Cablegate: Estonian Rabbi Downplays Reports of Anti-


DE RUEHTL #0594/01 2531415
R 101415Z SEP 07




E.O. 12958: N/A

1. (SBU) Summary. During a recent meeting with
Poloffs, Rabbi E. Shmuel Kot said anti-Semitism is not a
serious concern for Estonia's small Jewish Community.
Kot also emphasized his efforts to remain outside of
local politics and outlined the religious, social and
educational opportunities offered by Estonia's new
synagogue. The synagogue, opened in May, replaced one
destroyed in WW II. End Summary.


2. (U) On August 24, Poloffs met with Rabbi E. Shmuel
Kot, Chief Rabbi of Tallinn's new synagogue. Estonia's
previous synagogue was partially destroyed in a 1944 air
raid and subsequently demolished in 1947. Until the new
synagogue's dedication on May 16, Estonia was the only
country in the European Union without a synagogue. In
addition to a 200-seat prayer hall, the building houses
a Mikvah (ritual bath), a kosher restaurant (slated for
opening in October 2007), a museum chronicling the
experiences of Estonian Jews in the 20th Century (to be
opened in the near future), offices and meeting rooms.
The construction of the synagogue was funded in large
part by Alexander Bronstein of Moscow, a native of
Tallinn, and the Rohr Family Foundation of Miami and New
York, a major partner in the building of synagogues and
Jewish Community Centers across the Former Soviet
Union. Other notables on the private donor list include
Prime Minister Andrus Ansip and Tallinn Mayor Edgar

3. (SBU) Rabbi Kot estimates Estonia's Jewish Community
at approximately 3,000 members, 80% Russian-speaking,
and mainly centered in and around Tallinn. While
services are held in the Orthodox tradition, i.e., men
and women are seated separately, the Rabbi underlined
that his congregation also contains Reform and Liberal
Jews, and that the synagogue does its best to cater to
everyone. The Rabbi made the further point that non-
Jews often come to the synagogue to pray before getting
married, visiting the doctor, etc. The Rabbi noted that
the synagogue also receives many visitors from cruise
ships, particularly Americans.

4. (U) The synagogue complex also houses a school and
community center. The community center offers programs
ranging from dance classes to social clubs. Classes at
the school, which are taught in Russian, are offered to
students between grades five and twelve. According to
the Rabbi, 80% of the children that attend the school
are Jewish, but the rest are non-Jewish ethnic
Russians. The Rabbi explained that non-Jewish students
are welcome at the school, but they must learn Hebrew
and take Jewish studies as part of the curriculum. As a
state-sponsored school, the Rabbi indicated that they
would be participating in Estonia's school language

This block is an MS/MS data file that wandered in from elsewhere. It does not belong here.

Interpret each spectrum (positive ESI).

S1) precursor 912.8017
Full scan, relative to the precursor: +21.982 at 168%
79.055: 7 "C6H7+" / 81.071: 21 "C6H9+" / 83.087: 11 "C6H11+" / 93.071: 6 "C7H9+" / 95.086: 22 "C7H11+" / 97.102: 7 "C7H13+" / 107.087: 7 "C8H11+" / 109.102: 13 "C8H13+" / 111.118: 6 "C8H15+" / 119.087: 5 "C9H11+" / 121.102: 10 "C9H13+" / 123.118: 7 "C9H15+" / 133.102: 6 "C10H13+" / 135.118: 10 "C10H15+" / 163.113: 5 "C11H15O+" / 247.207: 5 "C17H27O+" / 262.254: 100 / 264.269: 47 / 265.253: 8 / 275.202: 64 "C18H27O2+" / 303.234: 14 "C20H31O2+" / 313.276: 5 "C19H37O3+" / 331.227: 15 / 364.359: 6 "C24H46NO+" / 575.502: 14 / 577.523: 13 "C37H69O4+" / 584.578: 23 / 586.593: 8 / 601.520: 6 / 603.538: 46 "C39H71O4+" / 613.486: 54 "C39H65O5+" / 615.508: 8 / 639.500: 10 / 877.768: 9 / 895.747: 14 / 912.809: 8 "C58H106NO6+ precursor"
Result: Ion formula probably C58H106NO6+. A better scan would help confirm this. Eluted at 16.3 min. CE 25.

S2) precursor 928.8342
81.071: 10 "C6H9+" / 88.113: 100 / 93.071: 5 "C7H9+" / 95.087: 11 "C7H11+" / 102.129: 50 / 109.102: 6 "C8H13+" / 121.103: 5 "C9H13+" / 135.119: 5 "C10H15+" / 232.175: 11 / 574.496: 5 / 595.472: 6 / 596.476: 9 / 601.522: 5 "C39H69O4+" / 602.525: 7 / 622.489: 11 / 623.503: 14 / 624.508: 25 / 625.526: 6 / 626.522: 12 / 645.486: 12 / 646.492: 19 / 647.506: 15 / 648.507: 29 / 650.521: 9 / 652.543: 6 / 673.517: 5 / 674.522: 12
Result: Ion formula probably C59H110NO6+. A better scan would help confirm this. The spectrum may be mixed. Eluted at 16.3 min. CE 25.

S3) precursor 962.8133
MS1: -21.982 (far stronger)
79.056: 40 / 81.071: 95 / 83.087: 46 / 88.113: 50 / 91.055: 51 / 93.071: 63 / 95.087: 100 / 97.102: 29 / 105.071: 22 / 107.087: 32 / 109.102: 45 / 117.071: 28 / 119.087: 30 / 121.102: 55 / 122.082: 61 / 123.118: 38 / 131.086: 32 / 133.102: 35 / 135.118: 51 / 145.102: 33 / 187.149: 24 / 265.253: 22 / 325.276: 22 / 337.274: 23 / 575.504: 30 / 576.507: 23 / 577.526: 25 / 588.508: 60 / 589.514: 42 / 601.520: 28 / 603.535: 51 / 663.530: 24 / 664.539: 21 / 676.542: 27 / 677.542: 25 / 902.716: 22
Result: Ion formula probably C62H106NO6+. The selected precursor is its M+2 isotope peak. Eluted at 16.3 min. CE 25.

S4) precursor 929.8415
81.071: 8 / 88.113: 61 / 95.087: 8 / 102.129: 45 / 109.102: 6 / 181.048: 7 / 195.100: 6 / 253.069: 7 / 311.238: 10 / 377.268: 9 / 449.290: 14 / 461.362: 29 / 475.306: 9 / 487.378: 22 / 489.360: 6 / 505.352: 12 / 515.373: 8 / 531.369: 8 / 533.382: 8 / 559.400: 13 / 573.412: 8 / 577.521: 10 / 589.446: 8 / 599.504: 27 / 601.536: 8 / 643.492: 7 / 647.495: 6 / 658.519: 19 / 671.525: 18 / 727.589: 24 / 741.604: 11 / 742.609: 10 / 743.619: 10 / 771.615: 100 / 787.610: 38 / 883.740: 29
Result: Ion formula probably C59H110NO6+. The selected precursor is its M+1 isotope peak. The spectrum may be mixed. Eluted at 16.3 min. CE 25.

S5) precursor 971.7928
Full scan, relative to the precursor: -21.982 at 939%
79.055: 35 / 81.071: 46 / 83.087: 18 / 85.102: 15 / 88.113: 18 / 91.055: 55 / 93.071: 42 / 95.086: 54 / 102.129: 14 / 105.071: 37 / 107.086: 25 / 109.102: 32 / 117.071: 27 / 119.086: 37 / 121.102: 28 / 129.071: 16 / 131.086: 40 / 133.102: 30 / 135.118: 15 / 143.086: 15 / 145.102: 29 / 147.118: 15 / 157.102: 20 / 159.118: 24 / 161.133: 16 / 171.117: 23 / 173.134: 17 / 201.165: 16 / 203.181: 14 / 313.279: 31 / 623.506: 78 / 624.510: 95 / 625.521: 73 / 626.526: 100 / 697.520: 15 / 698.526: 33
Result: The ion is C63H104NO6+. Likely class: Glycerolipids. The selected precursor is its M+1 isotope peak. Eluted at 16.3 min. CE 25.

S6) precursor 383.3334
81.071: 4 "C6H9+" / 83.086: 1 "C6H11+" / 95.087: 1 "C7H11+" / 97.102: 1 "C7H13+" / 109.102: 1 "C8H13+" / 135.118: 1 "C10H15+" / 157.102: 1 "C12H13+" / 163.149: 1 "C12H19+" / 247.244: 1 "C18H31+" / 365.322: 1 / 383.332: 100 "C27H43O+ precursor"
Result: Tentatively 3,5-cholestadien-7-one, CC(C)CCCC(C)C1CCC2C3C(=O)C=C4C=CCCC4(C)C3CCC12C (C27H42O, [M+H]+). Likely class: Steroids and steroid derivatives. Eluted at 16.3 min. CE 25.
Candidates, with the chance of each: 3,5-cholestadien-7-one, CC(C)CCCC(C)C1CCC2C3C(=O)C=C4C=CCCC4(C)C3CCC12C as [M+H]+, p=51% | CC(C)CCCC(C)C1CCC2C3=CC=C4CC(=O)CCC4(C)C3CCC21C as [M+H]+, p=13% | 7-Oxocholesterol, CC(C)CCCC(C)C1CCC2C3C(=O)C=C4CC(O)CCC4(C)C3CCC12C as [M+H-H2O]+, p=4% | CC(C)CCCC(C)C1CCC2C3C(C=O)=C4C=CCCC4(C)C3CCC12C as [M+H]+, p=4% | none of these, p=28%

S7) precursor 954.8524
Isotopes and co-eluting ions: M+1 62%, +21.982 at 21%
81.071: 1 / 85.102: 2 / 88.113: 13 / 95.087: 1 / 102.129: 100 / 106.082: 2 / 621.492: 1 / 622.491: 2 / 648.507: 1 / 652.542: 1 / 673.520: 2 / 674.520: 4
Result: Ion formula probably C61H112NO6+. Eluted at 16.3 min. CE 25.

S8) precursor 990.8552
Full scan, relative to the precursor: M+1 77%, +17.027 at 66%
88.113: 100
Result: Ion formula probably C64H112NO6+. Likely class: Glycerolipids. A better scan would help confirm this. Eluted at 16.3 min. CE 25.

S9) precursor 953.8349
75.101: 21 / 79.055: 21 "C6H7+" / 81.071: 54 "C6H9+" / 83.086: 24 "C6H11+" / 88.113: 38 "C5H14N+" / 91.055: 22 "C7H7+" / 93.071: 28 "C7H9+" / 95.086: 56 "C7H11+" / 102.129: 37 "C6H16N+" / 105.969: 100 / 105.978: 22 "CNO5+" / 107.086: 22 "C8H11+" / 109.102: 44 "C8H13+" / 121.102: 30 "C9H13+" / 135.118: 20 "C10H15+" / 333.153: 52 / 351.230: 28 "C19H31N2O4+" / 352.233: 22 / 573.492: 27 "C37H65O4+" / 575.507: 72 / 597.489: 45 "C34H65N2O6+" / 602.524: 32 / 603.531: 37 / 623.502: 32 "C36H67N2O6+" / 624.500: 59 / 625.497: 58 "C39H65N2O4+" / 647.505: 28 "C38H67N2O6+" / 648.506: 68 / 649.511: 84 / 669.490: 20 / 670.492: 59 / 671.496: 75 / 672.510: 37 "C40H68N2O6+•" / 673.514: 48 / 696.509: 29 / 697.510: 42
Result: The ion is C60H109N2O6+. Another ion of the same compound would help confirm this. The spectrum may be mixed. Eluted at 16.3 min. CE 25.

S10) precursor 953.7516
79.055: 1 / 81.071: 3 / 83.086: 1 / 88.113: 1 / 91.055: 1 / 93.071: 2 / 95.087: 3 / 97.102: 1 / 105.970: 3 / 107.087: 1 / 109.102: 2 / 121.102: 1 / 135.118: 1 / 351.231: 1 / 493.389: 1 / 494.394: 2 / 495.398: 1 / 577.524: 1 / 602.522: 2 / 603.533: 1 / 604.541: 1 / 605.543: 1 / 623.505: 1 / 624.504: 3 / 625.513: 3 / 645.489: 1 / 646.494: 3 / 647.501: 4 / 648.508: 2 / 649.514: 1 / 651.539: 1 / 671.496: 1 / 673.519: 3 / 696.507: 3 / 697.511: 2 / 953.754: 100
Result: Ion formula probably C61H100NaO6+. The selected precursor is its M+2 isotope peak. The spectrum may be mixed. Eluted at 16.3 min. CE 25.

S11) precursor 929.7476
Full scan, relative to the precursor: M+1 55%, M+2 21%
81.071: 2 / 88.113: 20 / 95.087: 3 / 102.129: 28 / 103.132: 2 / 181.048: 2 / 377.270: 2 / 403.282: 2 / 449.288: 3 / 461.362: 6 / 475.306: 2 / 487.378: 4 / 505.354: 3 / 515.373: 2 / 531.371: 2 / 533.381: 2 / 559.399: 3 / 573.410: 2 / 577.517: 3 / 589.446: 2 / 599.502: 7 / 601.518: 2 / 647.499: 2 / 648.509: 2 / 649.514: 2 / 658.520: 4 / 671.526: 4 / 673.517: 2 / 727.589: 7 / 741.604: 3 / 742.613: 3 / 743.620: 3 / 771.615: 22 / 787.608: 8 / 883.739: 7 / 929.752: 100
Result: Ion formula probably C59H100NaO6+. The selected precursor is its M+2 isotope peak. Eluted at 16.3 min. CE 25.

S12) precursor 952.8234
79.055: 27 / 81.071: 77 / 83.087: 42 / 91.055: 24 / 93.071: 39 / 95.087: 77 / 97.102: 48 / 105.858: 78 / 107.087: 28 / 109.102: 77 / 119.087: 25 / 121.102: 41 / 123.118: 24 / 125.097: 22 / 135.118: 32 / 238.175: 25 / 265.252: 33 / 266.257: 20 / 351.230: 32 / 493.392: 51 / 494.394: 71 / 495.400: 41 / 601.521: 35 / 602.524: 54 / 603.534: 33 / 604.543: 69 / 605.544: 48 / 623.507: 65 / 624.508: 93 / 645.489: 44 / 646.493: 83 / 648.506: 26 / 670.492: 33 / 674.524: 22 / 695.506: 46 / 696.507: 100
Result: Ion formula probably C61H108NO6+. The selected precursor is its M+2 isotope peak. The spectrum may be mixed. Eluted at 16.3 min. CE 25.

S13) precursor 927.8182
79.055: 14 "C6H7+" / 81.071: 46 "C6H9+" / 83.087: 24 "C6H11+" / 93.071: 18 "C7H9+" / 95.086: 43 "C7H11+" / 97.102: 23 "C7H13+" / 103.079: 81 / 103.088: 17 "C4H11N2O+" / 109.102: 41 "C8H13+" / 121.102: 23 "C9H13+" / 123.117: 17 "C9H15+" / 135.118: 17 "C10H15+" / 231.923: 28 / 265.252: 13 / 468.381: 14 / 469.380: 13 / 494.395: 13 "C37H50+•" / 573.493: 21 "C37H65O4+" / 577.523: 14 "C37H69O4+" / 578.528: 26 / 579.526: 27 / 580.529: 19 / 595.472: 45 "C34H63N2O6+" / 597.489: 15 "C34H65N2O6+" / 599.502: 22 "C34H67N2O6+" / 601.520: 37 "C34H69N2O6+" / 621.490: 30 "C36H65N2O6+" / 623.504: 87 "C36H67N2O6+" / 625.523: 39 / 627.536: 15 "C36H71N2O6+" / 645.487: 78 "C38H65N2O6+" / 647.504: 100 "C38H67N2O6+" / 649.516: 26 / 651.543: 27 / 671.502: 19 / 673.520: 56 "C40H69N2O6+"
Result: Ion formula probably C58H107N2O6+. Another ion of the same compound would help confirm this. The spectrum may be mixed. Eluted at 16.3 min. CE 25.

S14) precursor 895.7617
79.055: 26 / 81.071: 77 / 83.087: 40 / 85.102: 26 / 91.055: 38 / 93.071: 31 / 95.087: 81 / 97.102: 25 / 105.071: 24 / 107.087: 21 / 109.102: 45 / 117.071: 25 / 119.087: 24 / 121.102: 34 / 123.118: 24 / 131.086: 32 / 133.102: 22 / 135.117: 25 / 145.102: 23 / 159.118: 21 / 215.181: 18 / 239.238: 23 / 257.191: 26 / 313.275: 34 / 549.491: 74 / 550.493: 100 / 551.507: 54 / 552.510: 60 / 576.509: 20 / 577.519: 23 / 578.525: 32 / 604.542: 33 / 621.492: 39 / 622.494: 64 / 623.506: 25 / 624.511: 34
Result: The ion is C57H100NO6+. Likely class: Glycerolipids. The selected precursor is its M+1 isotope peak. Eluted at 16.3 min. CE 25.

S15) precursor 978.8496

reform program by teaching Estonian Literature classes
in Estonian.


5. (SBU) Rabbi Kot told us that he is not personally
aware of any recent major acts of anti-Semitism in
Estonia. He explained that, although they are a small
minority of the population, Estonian Jews do not have
many problems, commenting that "ethnic Russians and
Estonians are too busy arguing and accusing each other
to worry about the Jews." He underscored this point
with the fact that during the rock-throwing Bronze
Soldier riots last April, the glass-fronted synagogue
was left completely unscathed. (Note. While the
synagogue is not located near the epicenter of the
rioting, a number of nearby shop windows were broken
during riot-related looting. End Note.)

6. (SBU) The Rabbi emphasized the importance he places
on keeping himself and the synagogue out of politics.
To emphasize this point, he told us that during the
fallout from Justice Minister Rein Lang's birthday party
the Minister came to Rabbi Kot asking for support. The
Rabbi said that while he likes Lang personally and was
not offended by his actions, he declined to get himself
or the synagogue involved by making a public statement
of support. (Note. In early July, Minister Lang came
under fire for hosting a performance of the play
"Adolph" at his birthday party. The play is a monologe
by Adolf Hitler before he commits suicide. Although
Lang defended the incident and emphasized that "Adolph"
is in fact an anti-fascist play, Lang's opponents
accused the Minister of being a fascist and Nazi
sympathizer. End Note.)

7. (SBU) Comment. Rabbi Kot's assessment stands in
stark contrast to the recent flurry of accusations by
Russia that there is a resurgence of Nazism and anti-
Semitism in Estonia. The Rabbi's assessment matches
that given by Cilja Laud -- former president of Estonia's
Jewish Community -- in a conversation with the Acting DCM
on August 21. In addition, Aleksandr Dusman -- leader of
the Jewish Community in eastern Estonia -- echoed both
the Rabbi and Laud in his September 5 conversation with
the Ambassador during a visit to Narva. Post will
continue to monitor further developments on this issue.
End Comment.

© Scoop Media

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